|Marine toxins: an overview|
|Fusetani, N.; Kem, W. (2009). Marine toxins: an overview, in: Fusetani, N. et al. (Ed.) (2009). Marine toxins as research tools. Progress in Molecular and Subcellular Biology. Marine Molecular Biotechnology, 46: pp. 1-44. dx.doi.org/10.1007/978-3-540-87895-7|
|In: Fusetani, N.; Kem, W. (Ed.) (2009). Marine toxins as research tools. Progress in Molecular and Subcellular Biology. Marine Molecular Biotechnology, 46. Springer: Berlin. ISBN 978-3-540-87892-6. xiv, 259 pp., more|
|In: Müller, W.E.G. (Ed.) Progress in Molecular and Subcellular Biology. Marine Molecular Biotechnology. Springer: Berlin. ISSN 1611-6119, more|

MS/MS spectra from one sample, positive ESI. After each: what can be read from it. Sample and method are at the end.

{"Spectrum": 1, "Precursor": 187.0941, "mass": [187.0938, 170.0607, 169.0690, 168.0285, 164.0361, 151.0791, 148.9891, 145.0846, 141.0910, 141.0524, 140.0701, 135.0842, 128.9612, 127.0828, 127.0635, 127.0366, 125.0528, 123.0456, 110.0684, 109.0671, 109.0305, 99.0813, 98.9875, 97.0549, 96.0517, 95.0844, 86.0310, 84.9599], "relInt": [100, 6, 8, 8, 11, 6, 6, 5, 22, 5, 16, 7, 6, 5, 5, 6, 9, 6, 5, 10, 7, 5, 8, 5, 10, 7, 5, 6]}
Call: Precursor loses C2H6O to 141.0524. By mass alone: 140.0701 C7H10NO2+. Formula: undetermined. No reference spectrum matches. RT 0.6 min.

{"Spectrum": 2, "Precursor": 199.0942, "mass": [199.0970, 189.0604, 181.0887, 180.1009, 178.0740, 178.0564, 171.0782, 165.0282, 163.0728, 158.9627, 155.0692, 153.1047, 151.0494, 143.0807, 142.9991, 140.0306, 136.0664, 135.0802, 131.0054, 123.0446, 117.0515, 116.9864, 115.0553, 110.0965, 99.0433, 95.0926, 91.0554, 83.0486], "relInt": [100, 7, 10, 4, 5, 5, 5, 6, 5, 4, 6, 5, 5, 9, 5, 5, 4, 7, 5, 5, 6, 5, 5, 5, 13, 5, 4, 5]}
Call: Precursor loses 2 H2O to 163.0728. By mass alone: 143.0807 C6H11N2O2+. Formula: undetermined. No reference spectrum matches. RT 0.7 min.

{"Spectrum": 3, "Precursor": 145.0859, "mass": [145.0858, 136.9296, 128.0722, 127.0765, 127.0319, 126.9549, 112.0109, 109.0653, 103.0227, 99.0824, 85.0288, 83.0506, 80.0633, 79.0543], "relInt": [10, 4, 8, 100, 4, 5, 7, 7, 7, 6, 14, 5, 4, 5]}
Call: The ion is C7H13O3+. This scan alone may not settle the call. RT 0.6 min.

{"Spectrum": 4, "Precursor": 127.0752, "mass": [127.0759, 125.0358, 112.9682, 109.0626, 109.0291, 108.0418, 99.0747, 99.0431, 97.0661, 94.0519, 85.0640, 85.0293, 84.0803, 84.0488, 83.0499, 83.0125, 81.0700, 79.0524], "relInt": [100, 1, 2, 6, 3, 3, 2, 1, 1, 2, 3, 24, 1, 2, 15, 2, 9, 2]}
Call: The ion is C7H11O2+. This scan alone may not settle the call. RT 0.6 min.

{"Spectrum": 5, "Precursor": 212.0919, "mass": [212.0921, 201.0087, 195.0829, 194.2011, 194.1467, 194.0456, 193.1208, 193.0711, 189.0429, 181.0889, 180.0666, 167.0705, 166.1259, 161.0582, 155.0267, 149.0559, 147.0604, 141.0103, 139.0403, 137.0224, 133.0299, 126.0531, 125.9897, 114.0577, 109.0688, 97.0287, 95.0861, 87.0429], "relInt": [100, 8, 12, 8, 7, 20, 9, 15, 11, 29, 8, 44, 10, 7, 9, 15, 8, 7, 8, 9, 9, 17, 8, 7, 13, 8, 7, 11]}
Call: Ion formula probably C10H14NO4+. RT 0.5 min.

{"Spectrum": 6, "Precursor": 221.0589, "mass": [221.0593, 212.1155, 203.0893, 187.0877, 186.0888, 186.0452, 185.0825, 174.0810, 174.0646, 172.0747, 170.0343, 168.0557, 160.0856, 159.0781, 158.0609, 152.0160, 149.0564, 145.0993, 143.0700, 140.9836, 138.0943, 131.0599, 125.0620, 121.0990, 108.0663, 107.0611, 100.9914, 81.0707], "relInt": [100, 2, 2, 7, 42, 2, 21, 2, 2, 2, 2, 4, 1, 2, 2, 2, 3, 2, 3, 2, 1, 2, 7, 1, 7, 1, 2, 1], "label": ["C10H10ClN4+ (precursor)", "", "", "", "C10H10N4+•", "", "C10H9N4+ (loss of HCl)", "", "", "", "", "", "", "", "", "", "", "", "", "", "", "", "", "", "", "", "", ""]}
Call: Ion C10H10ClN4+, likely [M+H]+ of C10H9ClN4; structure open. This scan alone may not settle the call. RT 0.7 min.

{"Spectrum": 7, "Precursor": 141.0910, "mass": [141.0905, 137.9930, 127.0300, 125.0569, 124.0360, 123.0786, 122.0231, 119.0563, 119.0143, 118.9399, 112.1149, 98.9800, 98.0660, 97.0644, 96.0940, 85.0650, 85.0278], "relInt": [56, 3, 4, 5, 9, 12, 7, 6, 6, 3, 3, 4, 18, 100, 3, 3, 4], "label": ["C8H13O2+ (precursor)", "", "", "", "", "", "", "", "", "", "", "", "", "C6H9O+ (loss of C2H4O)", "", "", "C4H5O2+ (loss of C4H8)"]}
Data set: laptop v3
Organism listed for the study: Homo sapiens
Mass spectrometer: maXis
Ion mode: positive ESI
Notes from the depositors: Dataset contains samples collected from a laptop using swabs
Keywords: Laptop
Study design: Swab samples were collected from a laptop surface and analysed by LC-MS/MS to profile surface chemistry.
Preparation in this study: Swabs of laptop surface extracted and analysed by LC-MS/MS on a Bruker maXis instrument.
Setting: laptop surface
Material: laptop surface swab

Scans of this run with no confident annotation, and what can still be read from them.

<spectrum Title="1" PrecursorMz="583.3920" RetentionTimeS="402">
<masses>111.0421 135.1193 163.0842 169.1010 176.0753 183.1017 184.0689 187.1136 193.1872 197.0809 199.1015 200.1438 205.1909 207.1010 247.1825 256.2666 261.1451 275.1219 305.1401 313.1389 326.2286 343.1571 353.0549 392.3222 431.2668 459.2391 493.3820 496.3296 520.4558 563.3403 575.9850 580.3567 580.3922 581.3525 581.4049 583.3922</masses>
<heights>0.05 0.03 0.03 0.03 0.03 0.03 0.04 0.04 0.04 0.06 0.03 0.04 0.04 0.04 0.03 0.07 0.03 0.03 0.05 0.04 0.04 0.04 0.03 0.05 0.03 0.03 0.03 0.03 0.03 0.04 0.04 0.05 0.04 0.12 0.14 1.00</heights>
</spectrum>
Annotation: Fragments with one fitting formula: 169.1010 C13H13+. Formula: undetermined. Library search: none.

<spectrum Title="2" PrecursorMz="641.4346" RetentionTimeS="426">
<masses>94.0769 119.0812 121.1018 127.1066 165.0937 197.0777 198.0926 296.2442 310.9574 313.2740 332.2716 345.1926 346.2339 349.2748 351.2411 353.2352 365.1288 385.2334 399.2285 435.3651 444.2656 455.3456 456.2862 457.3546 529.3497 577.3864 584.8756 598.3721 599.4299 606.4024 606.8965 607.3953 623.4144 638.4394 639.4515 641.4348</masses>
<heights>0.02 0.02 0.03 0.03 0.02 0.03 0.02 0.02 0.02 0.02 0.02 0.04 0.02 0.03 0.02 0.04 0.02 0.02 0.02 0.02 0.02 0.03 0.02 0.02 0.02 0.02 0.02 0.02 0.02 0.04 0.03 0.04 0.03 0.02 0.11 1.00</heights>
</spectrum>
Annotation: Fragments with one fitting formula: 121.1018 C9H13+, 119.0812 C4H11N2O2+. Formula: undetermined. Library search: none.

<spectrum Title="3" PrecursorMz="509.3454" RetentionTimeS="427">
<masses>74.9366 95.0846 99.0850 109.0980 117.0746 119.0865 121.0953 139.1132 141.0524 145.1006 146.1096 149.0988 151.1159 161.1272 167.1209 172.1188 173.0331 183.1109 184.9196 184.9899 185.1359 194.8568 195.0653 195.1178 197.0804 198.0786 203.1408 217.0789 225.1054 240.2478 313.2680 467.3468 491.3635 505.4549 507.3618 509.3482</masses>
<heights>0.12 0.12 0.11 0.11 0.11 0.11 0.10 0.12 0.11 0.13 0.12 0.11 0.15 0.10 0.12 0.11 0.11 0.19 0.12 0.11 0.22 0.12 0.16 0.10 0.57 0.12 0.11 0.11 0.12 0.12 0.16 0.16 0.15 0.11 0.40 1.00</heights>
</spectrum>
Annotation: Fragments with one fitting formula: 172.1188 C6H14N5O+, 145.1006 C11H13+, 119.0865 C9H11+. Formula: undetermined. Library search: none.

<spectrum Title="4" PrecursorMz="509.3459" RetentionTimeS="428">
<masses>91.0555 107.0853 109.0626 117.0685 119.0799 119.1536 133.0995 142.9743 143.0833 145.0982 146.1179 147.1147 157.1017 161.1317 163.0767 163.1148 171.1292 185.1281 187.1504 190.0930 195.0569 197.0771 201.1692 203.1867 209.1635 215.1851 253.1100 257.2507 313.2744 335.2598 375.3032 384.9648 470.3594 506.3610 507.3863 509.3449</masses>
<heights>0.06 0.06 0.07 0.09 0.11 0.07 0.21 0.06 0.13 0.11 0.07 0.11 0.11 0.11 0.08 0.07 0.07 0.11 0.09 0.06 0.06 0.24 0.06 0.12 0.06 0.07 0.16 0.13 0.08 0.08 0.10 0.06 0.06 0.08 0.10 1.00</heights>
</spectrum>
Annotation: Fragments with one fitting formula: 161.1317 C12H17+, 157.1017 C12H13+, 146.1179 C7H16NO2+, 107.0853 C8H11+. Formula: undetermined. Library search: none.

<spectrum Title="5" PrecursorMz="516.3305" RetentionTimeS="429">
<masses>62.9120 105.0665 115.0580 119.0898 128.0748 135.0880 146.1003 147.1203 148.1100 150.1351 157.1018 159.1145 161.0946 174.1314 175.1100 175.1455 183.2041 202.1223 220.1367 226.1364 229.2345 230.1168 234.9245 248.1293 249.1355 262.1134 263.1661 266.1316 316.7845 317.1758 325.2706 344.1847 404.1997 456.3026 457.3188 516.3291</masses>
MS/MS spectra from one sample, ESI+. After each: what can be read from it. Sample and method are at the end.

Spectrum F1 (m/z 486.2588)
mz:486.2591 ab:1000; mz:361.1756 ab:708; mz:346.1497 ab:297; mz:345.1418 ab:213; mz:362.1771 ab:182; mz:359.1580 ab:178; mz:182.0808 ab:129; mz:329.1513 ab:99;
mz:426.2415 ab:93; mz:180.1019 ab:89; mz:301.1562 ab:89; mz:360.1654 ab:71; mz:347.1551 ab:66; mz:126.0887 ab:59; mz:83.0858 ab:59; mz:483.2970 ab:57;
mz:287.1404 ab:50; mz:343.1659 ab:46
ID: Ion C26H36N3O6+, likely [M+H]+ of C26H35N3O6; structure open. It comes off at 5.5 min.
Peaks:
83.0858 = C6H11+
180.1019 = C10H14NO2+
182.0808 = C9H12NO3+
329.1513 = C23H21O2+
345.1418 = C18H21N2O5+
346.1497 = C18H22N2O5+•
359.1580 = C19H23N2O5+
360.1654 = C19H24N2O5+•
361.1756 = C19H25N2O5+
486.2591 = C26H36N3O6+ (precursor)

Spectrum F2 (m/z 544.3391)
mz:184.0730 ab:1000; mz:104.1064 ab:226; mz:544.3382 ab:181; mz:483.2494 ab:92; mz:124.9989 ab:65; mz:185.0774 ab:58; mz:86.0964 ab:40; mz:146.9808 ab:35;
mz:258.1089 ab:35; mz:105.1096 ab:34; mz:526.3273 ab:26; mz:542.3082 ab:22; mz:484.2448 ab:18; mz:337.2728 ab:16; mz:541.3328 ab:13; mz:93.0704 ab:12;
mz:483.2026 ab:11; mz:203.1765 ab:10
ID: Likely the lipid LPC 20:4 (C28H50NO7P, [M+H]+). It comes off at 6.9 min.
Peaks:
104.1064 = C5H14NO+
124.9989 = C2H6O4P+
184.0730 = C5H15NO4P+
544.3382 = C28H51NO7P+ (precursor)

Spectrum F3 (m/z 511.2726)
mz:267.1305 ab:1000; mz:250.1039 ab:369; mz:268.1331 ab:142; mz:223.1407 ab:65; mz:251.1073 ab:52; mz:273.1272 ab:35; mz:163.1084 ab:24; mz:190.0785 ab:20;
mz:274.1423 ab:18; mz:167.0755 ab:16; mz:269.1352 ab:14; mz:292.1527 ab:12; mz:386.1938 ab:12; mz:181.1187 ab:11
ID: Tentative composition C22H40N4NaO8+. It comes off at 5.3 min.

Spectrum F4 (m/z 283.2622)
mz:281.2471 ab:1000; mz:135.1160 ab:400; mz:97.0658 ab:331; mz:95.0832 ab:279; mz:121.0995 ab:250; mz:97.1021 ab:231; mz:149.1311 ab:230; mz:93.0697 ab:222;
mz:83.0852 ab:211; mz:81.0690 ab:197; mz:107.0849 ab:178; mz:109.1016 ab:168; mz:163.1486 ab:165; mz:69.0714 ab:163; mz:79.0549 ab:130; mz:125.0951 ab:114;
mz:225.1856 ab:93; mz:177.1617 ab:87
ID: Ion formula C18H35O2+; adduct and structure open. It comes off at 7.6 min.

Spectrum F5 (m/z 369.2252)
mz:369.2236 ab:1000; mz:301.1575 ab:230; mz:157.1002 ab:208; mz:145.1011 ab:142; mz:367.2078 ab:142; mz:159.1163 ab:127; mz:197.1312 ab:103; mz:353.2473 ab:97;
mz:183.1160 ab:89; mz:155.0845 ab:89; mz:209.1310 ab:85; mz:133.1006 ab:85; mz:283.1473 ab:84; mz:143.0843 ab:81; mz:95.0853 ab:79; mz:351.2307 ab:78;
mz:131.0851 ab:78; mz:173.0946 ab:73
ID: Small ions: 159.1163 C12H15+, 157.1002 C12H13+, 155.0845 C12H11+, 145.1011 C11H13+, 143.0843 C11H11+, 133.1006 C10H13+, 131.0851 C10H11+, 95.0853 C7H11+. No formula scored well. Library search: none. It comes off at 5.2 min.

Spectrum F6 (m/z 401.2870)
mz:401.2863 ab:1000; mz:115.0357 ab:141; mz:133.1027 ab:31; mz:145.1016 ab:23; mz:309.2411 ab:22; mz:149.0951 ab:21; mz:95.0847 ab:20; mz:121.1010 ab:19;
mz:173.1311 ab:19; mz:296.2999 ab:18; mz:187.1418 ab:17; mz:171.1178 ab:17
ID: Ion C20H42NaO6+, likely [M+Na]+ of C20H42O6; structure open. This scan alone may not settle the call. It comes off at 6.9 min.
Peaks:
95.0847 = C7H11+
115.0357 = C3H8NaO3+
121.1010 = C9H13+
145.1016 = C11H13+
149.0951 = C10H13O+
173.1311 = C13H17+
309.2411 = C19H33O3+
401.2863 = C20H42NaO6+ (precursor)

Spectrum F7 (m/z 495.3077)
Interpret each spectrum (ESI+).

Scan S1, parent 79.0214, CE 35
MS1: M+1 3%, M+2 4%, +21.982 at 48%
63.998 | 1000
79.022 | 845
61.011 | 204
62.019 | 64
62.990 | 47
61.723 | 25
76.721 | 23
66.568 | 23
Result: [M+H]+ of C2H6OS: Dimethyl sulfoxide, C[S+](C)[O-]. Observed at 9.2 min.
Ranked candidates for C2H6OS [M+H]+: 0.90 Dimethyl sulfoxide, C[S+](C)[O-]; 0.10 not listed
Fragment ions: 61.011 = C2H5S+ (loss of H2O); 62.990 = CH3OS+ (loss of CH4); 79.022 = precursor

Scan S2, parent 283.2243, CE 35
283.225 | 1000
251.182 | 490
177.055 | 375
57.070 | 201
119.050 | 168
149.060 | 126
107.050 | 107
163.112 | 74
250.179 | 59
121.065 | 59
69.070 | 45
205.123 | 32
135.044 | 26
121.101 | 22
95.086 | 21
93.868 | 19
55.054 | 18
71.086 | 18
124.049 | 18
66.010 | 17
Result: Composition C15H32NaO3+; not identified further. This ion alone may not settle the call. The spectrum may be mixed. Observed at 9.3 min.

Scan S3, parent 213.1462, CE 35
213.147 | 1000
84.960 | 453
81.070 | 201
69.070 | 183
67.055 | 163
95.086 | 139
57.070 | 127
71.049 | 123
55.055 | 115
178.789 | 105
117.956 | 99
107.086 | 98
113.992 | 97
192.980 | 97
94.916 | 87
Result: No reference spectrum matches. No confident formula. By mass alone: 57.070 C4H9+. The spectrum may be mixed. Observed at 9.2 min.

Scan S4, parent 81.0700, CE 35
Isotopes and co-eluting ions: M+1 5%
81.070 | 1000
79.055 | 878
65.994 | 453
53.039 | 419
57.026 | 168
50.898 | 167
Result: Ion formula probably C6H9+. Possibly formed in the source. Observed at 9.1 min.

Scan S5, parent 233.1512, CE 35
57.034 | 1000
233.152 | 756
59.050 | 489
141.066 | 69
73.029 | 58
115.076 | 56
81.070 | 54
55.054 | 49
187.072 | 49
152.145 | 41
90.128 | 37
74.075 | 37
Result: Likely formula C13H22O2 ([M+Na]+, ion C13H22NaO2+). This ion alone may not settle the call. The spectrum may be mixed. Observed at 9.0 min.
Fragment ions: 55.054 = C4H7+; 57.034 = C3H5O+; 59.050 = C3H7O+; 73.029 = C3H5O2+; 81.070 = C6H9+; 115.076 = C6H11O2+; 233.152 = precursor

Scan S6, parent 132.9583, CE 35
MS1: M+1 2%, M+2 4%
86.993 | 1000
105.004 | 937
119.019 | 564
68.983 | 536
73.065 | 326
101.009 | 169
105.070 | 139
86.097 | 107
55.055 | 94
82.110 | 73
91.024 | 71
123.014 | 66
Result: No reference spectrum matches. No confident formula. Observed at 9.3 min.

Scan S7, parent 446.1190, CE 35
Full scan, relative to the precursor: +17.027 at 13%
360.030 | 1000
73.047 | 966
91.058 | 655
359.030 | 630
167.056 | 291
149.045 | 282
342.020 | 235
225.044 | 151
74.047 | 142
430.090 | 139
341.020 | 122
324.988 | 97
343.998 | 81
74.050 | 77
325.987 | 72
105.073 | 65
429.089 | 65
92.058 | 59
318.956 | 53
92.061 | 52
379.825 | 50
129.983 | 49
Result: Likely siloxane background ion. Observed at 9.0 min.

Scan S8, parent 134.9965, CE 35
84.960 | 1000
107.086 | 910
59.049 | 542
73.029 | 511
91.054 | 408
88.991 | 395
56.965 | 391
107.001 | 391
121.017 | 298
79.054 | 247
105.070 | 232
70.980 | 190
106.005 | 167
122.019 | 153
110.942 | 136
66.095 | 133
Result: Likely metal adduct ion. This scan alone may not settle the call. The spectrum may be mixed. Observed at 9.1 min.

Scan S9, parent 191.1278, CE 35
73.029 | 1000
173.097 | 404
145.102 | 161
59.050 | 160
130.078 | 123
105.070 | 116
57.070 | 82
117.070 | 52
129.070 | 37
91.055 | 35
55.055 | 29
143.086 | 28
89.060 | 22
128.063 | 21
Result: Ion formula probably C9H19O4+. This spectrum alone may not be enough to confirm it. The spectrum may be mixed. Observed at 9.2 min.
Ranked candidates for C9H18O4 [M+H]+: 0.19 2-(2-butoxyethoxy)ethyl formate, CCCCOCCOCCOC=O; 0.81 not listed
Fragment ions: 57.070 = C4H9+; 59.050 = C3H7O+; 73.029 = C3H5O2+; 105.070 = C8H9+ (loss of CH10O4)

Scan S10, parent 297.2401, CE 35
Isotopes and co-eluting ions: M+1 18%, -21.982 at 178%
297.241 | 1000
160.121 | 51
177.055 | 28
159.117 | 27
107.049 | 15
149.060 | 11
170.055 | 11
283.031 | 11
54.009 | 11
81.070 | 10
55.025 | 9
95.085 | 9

Oceans provide enormous and diverse space for marine life. Invertebrates are conspicuous inhabitants in certain zones such as the intertidal; many are soft-bodied, relatively immobile and lack obvious physical defenses. These animals frequently have evolved chemical defenses against predators and overgrowth by fouling organisms. Marine animals may accumulate and use a variety of toxins from prey organisms and from symbiotic microorganisms for their own purposes. Thus, toxic animals are particularly abundant in the oceans. The toxins vary from small molecules to high molecular weight proteins and display unique chemical and biological features of scientific interest. Many of these substances can serve as useful research tools or molecular models for the design of new drugs and pesticides. This chapter provides an initial survey of these toxins and their salient properties.